Gotcha—Why Do Children Cheat?
by Jill Jenkins
by Jill Jenkins
Why do children cheat? It is a complex question with many answers. Some students cheat because they feel they are unable to meet their parents’ high expectations. Some students cheat as a challenge to see if they get away with it. Some students cheat because they know they can get away with it. Some students cheat because their parent enable them to cheat. Some students cheat because our society glorifies the Jesse James and the Billy the Kids in media and they see this reflected in the behavior of adults in their personal life and in our government. This problem is endemic, so how do we promote ethical behavior?
After teaching honors Language Arts for decades, I am still amazed at the number of intellectually-gifted students who resort to copying their friends’ assignments, reading Cliffs Notes instead of reading an assigned novel or having another student provide answers for a test. I have always asked why would a gifted, young person with the skills to do his own work resort to unethical means to achieve his goals. The problem is especially profound in upper-middle class neighborhoods, where parents push their children beyond their capabilities. Students are expected to be sports stars, master an active social life and take every advanced class offered while playing in the school band, singing in the choir and performing the leading role in the school play. These parents check their student’s grades daily and if any assignment is missing or any grade deviates from perfection, they will be talking to their son or daughter and his or her teacher. High expectations are wonderful and can help a child become all he can be, but a helicopter parent can put undue pressure on a child causing him to do the unthinkable—cheat.
For other students cheating is a game. They are especially motivated by the teacher who takes pleasure in catching him. I must admit at the beginning of my career I was one of those teachers. I would wander the aisles of my classroom stalking any child who exhibited the wandering-eye disease and then I would spring like a cat over desks, snatch the test, shred it and toss it dramatically into the trash can hoping to make an example for anyone even thinking of cheating. What it actually did was motive those who wanted a challenge. “I’ll show her. I’ll figure out a way to get around her glaring eyes,” they would mutter with a string of deleted expletives. (They would carve these same deleted expletives into my desks.) A better approach is to communicate how disappointed the teacher is to find such a capable, bright student who is a leader would stoop to such inappropriate and unnecessary behavior. This is a good child who has made a bad choice and needs to be reminded that he/she is capable of better choices and succeeding without losing his/her sense of right and wrong.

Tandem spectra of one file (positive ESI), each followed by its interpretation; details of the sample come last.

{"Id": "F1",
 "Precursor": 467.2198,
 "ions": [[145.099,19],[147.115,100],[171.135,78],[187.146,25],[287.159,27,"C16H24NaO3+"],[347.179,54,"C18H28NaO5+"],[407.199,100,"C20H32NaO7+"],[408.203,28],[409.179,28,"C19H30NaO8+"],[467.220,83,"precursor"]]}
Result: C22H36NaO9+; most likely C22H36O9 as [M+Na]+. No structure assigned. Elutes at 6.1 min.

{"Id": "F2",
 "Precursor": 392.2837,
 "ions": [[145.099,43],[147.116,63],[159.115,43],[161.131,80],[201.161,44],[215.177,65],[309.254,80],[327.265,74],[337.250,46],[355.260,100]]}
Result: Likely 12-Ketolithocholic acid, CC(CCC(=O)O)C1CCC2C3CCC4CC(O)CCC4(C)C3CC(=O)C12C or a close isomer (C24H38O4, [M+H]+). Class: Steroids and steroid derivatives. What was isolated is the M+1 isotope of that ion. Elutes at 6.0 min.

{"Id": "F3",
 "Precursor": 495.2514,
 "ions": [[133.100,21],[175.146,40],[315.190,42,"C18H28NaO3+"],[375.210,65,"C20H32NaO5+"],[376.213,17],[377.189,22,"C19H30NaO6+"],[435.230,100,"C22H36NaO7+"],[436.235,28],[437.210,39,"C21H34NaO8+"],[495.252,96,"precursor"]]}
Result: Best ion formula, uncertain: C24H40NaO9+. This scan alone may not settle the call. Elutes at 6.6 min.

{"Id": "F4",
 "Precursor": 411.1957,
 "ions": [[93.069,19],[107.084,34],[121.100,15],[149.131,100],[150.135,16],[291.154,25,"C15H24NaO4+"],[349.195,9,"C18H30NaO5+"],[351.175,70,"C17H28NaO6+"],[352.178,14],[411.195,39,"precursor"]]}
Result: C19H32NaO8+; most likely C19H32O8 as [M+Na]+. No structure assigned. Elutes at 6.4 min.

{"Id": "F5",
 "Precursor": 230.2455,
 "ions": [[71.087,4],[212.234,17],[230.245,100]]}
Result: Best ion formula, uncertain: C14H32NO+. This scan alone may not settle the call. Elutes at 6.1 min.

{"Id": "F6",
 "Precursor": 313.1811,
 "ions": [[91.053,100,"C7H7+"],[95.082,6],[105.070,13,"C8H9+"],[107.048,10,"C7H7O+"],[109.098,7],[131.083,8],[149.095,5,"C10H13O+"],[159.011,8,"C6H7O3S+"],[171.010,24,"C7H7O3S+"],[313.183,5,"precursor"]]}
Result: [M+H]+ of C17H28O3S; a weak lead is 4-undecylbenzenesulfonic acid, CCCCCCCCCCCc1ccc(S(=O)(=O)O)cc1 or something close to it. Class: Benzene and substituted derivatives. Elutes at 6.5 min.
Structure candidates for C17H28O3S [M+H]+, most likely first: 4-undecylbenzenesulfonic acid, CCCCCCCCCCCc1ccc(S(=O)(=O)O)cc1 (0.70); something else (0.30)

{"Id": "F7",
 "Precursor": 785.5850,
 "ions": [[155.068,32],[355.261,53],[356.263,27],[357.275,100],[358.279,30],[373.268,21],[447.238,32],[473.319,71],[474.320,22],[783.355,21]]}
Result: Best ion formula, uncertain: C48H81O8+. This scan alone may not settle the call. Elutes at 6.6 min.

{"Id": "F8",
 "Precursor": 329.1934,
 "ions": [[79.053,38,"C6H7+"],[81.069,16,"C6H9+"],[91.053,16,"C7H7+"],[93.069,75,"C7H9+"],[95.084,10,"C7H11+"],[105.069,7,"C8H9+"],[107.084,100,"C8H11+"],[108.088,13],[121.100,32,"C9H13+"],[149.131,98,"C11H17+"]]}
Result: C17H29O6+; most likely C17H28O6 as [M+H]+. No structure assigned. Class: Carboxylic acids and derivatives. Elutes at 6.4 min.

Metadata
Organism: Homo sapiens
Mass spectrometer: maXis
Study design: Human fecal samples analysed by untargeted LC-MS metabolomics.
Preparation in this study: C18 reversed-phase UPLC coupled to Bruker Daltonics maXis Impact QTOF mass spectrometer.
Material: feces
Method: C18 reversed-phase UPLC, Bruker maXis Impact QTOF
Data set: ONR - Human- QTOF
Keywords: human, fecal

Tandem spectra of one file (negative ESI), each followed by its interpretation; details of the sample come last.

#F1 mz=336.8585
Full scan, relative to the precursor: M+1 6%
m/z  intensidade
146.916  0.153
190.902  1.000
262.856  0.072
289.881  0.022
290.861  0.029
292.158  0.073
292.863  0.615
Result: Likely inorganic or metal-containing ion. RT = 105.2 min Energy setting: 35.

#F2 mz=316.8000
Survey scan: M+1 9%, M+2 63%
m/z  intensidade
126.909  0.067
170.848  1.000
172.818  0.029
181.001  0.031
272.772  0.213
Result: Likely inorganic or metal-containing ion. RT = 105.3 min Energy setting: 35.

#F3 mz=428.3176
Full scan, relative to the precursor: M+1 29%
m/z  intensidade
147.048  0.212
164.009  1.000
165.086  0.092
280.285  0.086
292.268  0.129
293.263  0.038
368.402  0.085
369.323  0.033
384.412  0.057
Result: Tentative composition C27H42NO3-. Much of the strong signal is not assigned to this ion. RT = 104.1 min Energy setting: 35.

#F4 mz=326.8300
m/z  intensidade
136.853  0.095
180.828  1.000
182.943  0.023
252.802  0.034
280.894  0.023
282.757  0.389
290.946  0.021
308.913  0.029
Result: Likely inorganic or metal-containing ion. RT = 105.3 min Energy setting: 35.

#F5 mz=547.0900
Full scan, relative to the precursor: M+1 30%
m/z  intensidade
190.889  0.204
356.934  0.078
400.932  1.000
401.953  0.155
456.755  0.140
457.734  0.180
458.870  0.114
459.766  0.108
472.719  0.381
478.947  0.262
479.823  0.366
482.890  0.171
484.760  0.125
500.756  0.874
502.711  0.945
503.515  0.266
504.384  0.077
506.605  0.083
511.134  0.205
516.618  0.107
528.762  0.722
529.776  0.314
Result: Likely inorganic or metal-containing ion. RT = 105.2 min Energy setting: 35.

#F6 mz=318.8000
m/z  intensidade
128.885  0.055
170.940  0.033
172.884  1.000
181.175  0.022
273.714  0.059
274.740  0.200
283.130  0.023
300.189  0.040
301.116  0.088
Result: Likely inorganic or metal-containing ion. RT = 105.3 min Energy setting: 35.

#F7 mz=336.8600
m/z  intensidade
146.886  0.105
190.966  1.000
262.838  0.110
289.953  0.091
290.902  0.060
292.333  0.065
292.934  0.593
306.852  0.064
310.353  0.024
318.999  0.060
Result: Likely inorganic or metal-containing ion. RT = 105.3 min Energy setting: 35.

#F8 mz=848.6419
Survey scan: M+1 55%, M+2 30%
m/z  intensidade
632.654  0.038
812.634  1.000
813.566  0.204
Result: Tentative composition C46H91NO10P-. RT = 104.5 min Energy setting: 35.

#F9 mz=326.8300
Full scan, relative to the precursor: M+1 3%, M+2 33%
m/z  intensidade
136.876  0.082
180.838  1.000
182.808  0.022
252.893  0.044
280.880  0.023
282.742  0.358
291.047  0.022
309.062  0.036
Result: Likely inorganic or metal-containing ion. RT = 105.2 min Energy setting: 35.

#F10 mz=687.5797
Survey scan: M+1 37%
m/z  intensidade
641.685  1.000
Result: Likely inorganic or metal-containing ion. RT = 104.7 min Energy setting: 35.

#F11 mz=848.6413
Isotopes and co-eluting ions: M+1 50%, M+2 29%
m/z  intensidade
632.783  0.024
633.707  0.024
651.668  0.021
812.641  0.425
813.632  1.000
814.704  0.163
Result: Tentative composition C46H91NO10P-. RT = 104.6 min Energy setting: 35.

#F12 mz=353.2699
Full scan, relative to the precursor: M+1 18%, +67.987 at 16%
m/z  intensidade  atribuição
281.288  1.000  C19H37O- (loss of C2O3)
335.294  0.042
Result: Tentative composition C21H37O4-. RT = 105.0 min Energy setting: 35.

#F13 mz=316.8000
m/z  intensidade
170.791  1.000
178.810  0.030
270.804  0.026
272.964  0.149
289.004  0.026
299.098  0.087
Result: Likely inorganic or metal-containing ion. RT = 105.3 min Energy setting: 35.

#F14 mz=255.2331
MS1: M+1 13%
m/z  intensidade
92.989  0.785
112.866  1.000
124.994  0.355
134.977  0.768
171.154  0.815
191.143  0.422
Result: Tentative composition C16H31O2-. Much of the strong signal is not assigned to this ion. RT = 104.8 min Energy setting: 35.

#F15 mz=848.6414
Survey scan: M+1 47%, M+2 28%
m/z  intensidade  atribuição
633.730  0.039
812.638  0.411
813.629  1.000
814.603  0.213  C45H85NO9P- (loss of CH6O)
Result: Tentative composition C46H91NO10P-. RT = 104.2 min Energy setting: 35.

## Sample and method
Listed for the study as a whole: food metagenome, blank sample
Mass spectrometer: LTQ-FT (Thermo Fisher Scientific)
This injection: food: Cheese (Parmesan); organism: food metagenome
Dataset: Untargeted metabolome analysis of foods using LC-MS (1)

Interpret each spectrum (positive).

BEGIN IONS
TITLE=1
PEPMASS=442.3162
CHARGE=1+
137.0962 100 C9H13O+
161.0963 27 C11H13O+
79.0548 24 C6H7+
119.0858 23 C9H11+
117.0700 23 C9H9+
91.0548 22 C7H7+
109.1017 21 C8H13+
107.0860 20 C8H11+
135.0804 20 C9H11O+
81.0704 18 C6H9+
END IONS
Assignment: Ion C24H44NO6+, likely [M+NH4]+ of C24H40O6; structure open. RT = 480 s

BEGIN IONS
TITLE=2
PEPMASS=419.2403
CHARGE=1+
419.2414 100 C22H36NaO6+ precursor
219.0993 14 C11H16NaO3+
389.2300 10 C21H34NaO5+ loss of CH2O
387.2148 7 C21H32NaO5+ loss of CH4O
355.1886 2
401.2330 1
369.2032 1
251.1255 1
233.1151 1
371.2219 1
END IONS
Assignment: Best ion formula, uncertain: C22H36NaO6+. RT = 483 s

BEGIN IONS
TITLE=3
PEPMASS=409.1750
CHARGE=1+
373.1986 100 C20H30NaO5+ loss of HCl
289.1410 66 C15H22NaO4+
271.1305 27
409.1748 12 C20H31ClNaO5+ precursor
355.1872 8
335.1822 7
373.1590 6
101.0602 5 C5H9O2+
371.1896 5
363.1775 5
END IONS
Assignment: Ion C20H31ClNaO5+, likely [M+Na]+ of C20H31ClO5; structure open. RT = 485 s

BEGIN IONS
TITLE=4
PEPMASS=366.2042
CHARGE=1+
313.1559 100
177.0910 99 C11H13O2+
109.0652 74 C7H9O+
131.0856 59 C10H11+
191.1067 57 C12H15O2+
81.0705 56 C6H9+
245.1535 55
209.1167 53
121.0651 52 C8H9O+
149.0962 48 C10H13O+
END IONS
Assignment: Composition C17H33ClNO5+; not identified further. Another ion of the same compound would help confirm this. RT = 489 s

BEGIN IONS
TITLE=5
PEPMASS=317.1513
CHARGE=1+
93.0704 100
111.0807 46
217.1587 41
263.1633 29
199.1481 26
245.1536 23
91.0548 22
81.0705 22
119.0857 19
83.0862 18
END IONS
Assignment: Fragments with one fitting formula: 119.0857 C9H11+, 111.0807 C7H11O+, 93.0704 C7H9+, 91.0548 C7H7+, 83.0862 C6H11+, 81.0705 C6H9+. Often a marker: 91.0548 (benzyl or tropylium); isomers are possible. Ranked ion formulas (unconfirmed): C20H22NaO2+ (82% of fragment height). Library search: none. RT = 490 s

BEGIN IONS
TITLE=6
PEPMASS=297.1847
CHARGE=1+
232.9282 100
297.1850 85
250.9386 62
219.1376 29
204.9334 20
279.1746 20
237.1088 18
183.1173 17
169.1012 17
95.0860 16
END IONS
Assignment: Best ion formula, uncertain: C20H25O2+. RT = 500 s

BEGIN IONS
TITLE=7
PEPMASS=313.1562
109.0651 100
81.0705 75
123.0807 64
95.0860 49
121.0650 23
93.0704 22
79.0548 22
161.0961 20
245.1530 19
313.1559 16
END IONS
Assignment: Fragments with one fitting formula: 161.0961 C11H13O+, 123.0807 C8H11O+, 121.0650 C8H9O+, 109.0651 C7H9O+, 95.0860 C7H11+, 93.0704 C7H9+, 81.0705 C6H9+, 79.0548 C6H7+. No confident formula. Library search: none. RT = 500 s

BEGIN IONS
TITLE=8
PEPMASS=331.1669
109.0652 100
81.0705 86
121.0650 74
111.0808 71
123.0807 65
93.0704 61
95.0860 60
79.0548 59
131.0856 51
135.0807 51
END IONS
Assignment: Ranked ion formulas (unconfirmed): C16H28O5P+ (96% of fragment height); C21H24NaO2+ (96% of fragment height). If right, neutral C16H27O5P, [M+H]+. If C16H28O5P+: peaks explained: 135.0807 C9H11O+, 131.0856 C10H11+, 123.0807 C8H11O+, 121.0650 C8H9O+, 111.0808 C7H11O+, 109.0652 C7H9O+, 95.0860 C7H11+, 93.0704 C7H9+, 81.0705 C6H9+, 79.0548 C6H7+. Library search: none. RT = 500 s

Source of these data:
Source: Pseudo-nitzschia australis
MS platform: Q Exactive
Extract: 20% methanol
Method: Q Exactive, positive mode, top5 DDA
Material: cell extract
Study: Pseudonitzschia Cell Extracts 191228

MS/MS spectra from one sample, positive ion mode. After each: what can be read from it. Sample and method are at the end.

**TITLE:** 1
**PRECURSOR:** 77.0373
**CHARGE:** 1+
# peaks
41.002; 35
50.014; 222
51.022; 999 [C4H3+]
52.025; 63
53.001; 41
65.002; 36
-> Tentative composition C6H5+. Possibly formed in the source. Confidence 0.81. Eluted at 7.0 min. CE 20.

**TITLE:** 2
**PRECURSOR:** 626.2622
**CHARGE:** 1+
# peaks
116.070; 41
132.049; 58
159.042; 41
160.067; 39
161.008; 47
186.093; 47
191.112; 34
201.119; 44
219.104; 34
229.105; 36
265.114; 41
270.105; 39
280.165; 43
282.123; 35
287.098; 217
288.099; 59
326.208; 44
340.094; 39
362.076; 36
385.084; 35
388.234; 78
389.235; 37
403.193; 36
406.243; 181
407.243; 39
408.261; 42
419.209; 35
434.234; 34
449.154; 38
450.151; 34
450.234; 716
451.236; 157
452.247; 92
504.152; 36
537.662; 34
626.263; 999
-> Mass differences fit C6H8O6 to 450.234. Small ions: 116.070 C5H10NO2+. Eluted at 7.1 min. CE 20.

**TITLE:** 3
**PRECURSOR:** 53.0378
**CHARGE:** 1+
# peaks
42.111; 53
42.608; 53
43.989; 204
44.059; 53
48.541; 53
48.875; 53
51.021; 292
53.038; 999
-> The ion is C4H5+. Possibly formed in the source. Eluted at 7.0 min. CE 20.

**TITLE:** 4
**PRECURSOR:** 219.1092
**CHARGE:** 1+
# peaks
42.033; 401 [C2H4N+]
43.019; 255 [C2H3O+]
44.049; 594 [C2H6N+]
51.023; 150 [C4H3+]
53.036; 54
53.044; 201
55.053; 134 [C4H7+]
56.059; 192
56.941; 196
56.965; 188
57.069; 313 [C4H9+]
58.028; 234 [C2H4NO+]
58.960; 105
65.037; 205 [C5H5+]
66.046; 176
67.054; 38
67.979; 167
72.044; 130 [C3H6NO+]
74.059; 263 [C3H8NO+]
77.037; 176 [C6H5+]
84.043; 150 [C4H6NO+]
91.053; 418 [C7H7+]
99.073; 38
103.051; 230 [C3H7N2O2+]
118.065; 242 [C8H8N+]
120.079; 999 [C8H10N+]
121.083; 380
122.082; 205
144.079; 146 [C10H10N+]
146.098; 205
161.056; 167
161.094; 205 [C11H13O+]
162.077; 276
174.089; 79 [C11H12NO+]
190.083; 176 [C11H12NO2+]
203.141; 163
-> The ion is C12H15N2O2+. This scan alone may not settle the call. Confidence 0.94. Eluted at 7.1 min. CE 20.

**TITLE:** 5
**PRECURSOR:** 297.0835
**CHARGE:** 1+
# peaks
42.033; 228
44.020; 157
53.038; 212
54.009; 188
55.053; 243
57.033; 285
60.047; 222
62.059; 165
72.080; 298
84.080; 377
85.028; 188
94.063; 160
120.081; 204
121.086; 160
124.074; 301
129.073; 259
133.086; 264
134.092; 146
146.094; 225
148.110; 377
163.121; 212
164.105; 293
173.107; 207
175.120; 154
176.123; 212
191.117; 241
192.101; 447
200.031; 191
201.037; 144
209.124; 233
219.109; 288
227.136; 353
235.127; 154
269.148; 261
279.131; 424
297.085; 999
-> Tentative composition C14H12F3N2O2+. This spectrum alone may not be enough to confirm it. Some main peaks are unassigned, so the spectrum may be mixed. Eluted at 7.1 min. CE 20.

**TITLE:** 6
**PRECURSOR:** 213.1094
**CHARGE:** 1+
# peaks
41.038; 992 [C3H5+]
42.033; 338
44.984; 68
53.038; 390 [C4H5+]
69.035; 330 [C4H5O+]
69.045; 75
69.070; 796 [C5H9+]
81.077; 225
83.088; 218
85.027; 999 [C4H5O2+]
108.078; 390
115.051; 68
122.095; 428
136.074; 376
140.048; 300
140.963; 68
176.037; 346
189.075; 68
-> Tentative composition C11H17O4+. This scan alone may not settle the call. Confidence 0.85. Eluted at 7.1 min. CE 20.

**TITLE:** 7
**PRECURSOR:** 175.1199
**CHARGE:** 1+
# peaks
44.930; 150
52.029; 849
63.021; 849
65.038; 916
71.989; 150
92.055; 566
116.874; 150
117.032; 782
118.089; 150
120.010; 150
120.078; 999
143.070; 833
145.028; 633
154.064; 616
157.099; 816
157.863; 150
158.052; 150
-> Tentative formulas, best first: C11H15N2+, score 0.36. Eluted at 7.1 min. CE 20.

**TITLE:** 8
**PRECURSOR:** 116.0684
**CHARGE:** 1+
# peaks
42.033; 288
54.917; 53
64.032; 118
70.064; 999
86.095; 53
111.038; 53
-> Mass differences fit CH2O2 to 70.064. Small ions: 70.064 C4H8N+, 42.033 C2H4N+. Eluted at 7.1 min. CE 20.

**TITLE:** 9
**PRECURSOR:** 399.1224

Some students cheat simply because they can. If no one is monitoring their behavior, they assume that the teacher just does not care, so why not. I was one of those students in eighth grade. In U. S. History, Mr. Spencer would distribute the tests and go to his desk in the back of the room and grade papers. He never monitored or spoke to us whenever we took a test. I would either sit at an angle or hold my test above my head so the two boys who sat behind me could copy the answers. I know I would have never done that if he had made some effort to monitor us, because I never tried it in any of my other classes. Plus, it had an added benefit. It is really important to feel accepted in middle school. My mother had told me that boys did not like girls who were too smart, but they certainly liked you when you gave them the answers to the test.
Next, there are the parents who enable their children to cheat. These are the parents who buy them Cliffs Notes and encourage them to read it instead of the assigned novel. These are the parents who sign their child’s reading chart without actually monitoring his reading. These are the parents who blame the teacher when their child is finally caught cheating. What these parents don’t understand is they are not helping their child.
Finally is the bigger problem: the glorification of unethical behavior. In the last few years of teaching, there has been a growing trend: students networking with other students to cheat for each other. Some of these students are social engineers using social media, accepting bribes and making cheating an industry. These are the students who need to learn that Bernie Madoff and others like him who cheat others out of million for their own personal gains are not heroes. In fact a new business has emerged that will complete students' homework for them for a price. Write My Paper.com will write papers for students or complete math problems for a price.
How do we solve this problem? First, as adults, both teachers and parents, we need to talk to our children about why trust is so important. If we didn’t all follow the rules and stop at stop signs, there would be more automobile crashes. Ours is a society depends on trust. We need to talk about pride in our work. We need to talk about the reason we get a good education. You certainly wouldn’t want open-heart surgery from a doctor who cheated his way through medical school. Second, we need to model ethical behavior as parents and teachers. Third, when students do cheat, we need to tell them how disappointed we are, and help them accept the consequences of their behavior. Fourth, as teacher and parents, we need to monitor their behavior and set up procedures that make it difficult to cheat. Fifth, we need select heroes who behave ethically by carefully selecting the movies and books that demonstrate honorable behavior. Finally let’s give our students kudos (the big thumbs-up) for behaving ethically.